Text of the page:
Update: See below for details of three classes I have added.
4 p.m. Sunday, Sept. 11: 10 Tunes That Shook the World: We look at one iconic tune from each of the past 10 centuries, revealing how music evolved from simple chant to an orchestra at full roar. A plainchant by Herman “the Lame” is pure melody that creates a cloister of serenity. Mozart broke the rules in his “Haffner” Symphony by leaping two octaves out of the gate, then plunging two octaves back to earth. Beethoven’s “Ode to Joy” is as simple as a folk tune, but he struggled mightily with it, drafting dozens of versions. And guess which tune epitomizes the 20th century?
4 p.m. Sunday, Oct. 16: Warhorses: Why do some pieces tower over others? Genius at work in Handel’s “Hallelujah” Chorus, which still causes chills among listeners. Beethoven’s Fifth Symphony begins with the most famous notes in music — urgent, terse, punchy. Are they code for fate knocking on the door (a favorite 19th-century meme)? Code for victory in the French Revolution (very much on Beethoven's mind)? Or simply code for "Listen to this!” Ever since it premiered in 1808, the Fifth has resonated with Romantics, revolutionaries, resistance fighters and rockers.
4 p.m. Sunday, Nov. 13: Timeless Symphonies: What makes these cathedrals of sound so powerful? We look at Gustav Mahler's Symphony No. 2, the "Resurrection." What is his music about and why does it have such a profound effect on us? A deep dive into one of the most beautiful and fascinating symphonies ever written.
4 p.m. Sunday, Dec. 18: Weather Wonders: Composers love writing about rain, wind, storms, sunrises and oceans. We explore serene and severe weather in Maurice Ravel's "Daphnis et Chloe," John Luther Adams’ Pulitzer Prize-winning “Become Ocean” and Debussy's "Jardins sous la pluie."
4 p.m. Sunday, Jan. 29: Prodigies and Virtuosos: Why they aren’t like you and me. There’s Mozart, of course. More recently, we have the astonishing violinist Sarah Chang, who practically grew up in front of Portland audiences. And Lang Lang, who started playing the piano at the age of 3. In the virtuoso lineup, let’s admire the fierce artistry of Martha Argerich, Cecilia Bartoli, Marc-Andre Hamelin, Vladimir Horowitz, Jascha Heifetz, Juja Wang, Yo-Yo Ma and others.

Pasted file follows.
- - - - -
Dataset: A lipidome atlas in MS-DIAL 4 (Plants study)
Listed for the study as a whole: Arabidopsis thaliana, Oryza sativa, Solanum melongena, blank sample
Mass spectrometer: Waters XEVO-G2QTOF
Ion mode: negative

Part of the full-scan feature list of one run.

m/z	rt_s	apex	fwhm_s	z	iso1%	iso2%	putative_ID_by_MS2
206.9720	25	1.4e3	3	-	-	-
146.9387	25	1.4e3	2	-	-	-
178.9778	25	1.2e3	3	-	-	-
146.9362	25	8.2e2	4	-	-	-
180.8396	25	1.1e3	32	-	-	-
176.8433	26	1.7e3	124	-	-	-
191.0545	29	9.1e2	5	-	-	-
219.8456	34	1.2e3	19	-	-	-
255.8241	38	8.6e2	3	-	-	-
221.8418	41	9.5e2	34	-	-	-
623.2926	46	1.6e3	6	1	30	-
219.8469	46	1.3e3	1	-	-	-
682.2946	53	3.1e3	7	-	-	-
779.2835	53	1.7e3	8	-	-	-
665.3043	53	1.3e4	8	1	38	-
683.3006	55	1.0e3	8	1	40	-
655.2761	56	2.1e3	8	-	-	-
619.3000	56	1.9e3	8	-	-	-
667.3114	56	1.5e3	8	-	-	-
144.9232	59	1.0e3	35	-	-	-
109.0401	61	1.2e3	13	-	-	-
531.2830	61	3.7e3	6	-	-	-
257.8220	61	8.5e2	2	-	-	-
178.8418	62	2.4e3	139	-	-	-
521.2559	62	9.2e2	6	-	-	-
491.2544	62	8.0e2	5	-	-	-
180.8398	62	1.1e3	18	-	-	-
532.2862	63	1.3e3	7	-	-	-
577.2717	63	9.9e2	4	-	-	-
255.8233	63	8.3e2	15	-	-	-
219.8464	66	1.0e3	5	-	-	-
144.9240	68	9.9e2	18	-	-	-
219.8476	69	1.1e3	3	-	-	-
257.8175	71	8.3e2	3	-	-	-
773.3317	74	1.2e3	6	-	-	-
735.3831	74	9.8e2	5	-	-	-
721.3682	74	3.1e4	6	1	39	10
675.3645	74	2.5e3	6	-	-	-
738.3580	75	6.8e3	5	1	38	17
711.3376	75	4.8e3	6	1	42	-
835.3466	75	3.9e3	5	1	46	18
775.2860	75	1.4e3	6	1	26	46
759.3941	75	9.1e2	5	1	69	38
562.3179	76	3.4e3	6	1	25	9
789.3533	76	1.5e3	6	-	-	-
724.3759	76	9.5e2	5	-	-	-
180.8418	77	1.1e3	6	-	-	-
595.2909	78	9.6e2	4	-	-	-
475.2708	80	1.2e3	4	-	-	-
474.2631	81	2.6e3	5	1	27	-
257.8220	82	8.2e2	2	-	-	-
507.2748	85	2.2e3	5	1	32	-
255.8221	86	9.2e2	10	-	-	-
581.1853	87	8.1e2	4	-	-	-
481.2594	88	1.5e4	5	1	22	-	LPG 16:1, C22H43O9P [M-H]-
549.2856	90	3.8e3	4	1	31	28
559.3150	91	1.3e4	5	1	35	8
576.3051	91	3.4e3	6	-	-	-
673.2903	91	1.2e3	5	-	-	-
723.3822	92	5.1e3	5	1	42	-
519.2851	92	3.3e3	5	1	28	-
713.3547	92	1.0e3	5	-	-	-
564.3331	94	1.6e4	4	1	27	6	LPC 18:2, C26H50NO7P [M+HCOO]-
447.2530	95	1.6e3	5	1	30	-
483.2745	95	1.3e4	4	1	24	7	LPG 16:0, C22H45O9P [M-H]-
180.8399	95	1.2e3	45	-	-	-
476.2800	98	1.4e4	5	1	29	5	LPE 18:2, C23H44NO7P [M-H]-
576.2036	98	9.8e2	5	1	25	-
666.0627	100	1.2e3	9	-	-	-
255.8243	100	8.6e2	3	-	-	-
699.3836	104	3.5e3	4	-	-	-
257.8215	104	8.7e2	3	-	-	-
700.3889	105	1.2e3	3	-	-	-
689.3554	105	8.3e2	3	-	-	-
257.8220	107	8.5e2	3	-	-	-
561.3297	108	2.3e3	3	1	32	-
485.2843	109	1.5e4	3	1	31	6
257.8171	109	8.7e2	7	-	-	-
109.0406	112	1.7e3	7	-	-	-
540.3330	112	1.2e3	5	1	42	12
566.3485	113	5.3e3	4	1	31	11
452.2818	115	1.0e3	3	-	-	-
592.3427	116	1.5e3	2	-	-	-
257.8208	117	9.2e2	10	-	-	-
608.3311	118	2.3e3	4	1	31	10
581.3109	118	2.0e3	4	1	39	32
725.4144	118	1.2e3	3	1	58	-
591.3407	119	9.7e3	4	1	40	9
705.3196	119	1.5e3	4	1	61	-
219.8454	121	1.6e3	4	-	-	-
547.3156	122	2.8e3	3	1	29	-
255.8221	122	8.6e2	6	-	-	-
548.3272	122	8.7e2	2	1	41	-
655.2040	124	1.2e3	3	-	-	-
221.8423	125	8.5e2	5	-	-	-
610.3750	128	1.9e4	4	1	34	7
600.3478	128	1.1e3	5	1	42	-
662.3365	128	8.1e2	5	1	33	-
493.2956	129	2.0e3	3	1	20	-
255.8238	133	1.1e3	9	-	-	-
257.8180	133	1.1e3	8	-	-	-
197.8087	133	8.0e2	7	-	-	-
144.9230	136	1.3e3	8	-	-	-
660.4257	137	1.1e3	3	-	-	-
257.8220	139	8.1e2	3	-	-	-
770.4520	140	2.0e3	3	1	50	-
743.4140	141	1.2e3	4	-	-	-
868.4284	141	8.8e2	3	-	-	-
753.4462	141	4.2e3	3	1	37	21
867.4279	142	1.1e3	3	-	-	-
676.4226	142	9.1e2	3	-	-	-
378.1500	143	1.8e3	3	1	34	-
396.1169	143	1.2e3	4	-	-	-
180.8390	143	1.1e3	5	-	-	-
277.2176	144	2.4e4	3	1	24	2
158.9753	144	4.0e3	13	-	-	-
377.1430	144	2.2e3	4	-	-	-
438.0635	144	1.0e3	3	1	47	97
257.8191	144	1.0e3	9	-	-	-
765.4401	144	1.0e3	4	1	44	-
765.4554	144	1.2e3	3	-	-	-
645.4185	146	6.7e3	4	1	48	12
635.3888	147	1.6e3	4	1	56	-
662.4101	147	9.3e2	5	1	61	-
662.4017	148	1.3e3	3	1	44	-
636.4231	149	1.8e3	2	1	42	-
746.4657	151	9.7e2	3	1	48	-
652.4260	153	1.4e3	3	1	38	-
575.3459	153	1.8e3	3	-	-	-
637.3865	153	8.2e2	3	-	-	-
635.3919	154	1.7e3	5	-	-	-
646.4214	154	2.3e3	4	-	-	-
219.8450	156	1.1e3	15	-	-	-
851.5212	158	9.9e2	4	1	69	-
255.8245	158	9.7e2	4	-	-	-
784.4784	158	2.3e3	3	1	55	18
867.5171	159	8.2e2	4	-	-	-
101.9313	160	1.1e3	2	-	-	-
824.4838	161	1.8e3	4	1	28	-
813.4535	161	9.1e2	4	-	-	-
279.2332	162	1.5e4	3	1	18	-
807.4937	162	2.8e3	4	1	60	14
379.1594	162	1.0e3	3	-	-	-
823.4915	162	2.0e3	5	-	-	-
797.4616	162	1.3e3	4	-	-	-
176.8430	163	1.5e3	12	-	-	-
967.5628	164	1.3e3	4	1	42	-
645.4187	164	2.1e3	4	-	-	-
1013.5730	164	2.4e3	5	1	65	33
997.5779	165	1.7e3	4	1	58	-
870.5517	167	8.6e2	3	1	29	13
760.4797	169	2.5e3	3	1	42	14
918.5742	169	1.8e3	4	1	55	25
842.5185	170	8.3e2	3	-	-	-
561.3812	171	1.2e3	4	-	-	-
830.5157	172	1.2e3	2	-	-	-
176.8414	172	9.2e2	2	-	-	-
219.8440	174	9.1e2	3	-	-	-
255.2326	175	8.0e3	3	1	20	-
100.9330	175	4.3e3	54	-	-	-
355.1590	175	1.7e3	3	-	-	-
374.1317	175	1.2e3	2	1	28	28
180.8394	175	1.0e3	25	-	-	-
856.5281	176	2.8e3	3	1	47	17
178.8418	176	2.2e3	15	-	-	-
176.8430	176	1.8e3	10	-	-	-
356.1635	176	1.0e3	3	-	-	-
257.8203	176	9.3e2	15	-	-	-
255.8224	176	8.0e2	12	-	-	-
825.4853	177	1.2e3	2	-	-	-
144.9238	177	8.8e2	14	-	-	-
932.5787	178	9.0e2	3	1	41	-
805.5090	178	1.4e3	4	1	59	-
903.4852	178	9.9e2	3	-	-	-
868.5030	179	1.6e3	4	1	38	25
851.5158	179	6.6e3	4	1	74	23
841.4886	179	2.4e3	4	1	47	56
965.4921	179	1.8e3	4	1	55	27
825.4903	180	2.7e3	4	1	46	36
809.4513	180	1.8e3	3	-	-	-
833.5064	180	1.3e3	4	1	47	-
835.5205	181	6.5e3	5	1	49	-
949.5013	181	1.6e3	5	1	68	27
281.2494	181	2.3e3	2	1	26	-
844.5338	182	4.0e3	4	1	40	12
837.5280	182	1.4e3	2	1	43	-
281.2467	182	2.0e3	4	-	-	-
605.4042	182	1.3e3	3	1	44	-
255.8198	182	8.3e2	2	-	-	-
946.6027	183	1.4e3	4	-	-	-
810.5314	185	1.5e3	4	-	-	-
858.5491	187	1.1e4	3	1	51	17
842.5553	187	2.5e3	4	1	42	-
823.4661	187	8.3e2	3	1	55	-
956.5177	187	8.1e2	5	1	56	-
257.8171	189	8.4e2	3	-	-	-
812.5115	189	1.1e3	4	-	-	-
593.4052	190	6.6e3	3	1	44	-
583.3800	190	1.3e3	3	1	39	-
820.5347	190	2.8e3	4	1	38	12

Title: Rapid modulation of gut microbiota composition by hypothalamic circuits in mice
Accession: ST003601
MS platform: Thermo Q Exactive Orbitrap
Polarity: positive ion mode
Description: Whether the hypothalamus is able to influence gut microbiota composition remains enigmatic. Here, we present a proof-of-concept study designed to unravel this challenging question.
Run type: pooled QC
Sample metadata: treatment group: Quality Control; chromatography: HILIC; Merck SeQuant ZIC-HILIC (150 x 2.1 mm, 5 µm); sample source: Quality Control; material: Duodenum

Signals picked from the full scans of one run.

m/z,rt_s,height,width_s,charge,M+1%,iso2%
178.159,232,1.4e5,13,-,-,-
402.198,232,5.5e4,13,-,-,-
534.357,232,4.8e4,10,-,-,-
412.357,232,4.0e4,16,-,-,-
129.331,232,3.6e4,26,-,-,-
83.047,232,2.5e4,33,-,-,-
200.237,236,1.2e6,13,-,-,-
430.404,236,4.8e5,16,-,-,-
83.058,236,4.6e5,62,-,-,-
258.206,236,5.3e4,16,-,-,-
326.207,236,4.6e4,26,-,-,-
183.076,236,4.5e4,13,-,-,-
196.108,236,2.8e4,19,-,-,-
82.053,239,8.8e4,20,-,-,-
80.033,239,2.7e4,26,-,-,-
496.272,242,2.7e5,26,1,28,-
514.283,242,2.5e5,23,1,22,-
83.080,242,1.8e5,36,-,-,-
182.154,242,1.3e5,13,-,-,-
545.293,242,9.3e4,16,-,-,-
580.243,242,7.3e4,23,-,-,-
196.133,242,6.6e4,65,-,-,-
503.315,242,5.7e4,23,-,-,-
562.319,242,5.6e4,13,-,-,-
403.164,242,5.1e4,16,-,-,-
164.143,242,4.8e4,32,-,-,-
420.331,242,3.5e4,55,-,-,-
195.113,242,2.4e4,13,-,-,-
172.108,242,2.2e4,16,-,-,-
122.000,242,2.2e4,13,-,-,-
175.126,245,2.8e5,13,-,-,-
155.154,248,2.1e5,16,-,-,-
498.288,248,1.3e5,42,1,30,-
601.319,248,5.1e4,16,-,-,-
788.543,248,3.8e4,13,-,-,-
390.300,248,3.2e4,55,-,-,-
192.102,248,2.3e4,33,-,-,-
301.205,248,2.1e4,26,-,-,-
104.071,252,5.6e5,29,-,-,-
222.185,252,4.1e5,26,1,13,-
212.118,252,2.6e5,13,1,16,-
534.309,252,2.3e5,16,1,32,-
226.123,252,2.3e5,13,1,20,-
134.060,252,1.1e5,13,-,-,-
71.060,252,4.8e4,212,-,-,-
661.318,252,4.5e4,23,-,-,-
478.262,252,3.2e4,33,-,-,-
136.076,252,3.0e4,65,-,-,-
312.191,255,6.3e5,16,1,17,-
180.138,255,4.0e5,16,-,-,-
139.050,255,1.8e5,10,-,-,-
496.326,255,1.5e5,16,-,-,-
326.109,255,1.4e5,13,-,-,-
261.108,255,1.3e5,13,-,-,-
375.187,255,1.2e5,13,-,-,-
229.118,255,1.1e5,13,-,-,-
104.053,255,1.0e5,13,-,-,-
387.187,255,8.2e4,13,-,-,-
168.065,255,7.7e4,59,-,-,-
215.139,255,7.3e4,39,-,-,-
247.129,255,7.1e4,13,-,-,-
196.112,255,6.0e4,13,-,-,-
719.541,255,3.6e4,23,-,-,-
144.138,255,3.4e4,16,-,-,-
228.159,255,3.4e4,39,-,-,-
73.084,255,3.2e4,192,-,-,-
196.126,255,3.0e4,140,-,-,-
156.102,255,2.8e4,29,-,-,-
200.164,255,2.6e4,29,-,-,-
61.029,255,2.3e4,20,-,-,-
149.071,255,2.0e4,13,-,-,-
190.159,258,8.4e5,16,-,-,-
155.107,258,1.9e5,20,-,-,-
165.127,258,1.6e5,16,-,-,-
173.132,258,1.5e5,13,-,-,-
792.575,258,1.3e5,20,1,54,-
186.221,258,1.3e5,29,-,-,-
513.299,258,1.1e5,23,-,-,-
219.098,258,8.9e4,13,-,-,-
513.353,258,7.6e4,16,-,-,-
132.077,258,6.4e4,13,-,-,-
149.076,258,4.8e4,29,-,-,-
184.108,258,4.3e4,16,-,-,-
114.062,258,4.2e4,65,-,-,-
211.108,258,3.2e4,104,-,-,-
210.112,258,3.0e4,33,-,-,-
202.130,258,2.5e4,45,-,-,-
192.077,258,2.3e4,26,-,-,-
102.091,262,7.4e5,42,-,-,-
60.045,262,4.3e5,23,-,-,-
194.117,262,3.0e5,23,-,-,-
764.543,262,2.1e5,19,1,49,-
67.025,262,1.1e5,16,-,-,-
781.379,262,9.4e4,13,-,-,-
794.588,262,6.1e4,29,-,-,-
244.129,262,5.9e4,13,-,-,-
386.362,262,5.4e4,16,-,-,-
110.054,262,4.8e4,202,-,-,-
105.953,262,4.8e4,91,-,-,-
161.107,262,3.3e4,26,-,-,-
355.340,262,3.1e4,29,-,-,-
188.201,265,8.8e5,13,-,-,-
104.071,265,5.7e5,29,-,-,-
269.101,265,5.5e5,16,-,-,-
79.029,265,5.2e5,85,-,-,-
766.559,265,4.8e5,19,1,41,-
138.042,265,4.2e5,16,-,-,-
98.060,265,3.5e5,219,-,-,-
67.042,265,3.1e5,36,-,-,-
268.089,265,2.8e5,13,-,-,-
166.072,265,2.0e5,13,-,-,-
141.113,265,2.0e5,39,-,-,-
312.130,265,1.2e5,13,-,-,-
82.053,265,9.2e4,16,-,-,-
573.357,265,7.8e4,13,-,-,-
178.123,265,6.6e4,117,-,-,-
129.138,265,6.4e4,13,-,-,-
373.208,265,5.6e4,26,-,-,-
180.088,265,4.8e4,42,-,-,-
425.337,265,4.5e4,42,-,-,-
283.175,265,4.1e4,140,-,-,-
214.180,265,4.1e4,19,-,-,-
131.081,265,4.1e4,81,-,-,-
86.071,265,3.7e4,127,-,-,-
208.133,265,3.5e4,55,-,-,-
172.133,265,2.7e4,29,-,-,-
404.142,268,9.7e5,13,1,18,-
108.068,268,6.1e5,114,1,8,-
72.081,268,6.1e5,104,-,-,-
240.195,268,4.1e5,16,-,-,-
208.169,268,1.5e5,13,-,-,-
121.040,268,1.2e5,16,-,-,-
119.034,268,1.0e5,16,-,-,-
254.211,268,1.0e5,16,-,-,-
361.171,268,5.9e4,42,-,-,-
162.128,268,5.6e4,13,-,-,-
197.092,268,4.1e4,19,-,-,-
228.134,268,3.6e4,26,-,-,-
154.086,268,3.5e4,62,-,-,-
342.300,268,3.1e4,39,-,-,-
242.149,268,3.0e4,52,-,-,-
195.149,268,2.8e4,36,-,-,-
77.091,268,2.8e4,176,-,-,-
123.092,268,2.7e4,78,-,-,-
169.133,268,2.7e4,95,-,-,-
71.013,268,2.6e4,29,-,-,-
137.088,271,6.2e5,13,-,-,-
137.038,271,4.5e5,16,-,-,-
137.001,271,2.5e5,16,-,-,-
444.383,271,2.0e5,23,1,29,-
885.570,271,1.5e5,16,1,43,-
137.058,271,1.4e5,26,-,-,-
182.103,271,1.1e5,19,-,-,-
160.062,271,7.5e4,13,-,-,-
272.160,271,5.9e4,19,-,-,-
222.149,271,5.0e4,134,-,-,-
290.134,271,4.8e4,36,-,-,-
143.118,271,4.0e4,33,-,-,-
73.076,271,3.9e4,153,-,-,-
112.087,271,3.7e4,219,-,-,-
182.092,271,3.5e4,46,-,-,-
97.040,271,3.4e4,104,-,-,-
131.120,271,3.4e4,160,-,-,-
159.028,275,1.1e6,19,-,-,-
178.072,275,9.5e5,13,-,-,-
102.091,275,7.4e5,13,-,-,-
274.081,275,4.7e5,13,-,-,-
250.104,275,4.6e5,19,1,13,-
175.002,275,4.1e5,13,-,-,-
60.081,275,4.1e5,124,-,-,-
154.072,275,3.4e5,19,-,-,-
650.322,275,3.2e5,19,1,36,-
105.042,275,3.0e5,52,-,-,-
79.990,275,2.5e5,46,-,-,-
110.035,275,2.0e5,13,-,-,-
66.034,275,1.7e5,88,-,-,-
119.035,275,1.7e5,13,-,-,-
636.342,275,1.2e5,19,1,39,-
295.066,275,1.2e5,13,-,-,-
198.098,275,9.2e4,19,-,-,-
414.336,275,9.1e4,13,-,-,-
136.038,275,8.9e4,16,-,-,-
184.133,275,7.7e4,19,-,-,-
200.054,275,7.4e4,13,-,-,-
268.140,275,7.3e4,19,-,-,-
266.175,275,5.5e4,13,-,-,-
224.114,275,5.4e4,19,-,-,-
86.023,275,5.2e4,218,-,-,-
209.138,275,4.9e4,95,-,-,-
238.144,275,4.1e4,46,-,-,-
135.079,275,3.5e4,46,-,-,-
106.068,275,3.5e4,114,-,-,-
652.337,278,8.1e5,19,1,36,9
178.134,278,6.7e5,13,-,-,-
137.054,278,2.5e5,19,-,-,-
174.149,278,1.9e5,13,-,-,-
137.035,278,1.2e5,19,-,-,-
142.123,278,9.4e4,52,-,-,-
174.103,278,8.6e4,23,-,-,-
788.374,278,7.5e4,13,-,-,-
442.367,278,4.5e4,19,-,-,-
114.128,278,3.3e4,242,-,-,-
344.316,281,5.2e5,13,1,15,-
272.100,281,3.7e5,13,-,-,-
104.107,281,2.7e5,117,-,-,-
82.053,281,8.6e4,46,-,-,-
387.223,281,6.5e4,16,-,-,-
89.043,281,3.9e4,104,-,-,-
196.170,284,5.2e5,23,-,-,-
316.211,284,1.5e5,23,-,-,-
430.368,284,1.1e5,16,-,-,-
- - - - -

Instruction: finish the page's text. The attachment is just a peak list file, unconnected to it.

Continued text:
4 p.m. Sunday, Feb. 5: Great Endings: What makes a great ending to a piece? Composers thunder and shimmer in exciting ways as they draw their music to a close. Think Mahler’s First Symphony, where the French horn players heroically stand for the grand finale, and the thrilling close to Brahms’ First Piano Concerto, where the pianist tries to rival the entire orchestra for sound and glory.
Three additional classes:
4 p.m. Sunday, March 26: Music of Grieving. What music do we turn to in our time of greatest need? A powerful blow that brings rage and violence? The quiet settling in of pain and sorrow? The waves of anguish that continue through time? Sorrowful music can be some of the most beautiful in the world: Samuel Barber’s “Adagio for Strings,” “Nimrod” from Edward Elgar’s “Enigma Variations,” Gustav Mahler’s Adagietto from his Fifth Symphony. Let’s explore music of the gravest beauty.
4 p.m. Sunday, April 30: The Great Pianists. We devote an entire class to the piano and the artists who bring it to life in so many ways. We’ll admire the chameleon-like quality of the piano as it imitates a fountain, a flamenco guitar, a harp, a singer's voice, birds, fireworks and an entire symphony orchestra. Artur Rubinstein, Myra Hess, Marc-Andre Hamelin and Evgeny Kissin will help solve the mystery of how a box of gadgets -- hammers, screws, pins and levers -- gives way to the animation of feeling.
4 p.m. Sunday, May 21: Opera Versus Art Song. We explore the human voice on stages both large and small. Franz Schubert, Hugo Wolf, Aaron Copland and William Bolcom give us exquisite moments of intimacy, while Handel, Mozart, Verdi, Puccini and John Adams sweep us up with magnificent power.
The details: Cost per session: $20, payable at the door. Seating is limited; reservations are recommended. Classes take place in the recital hall at Classic Pianos, 3003 S.E. Milwaukie Ave. in southeast Portland, next to the Aladdin Theater at the corner of Milwaukie and Powell Blvd. Classes are informal and I encourage you to ask questions as we go along.
Parking: You may park in the store's parking lot on the corner of Powell Blvd. and 11th Ave., behind the store. You may also park in the Brooklyn Pharmacy parking lot, but avoid the spaces that say, “Brooklyn Pharmacy Only.” Additionally, you may park on 11th Ave., the one-way street directly behind the store, accessed from Powell Blvd. And you can find ample neighborhood parking on Franklin, as well as 10th Ave.
To register, contact Peggie Zackery at Classic Pianos: 503-546-5622; firstname.lastname@example.org
Web site: davidstabler.net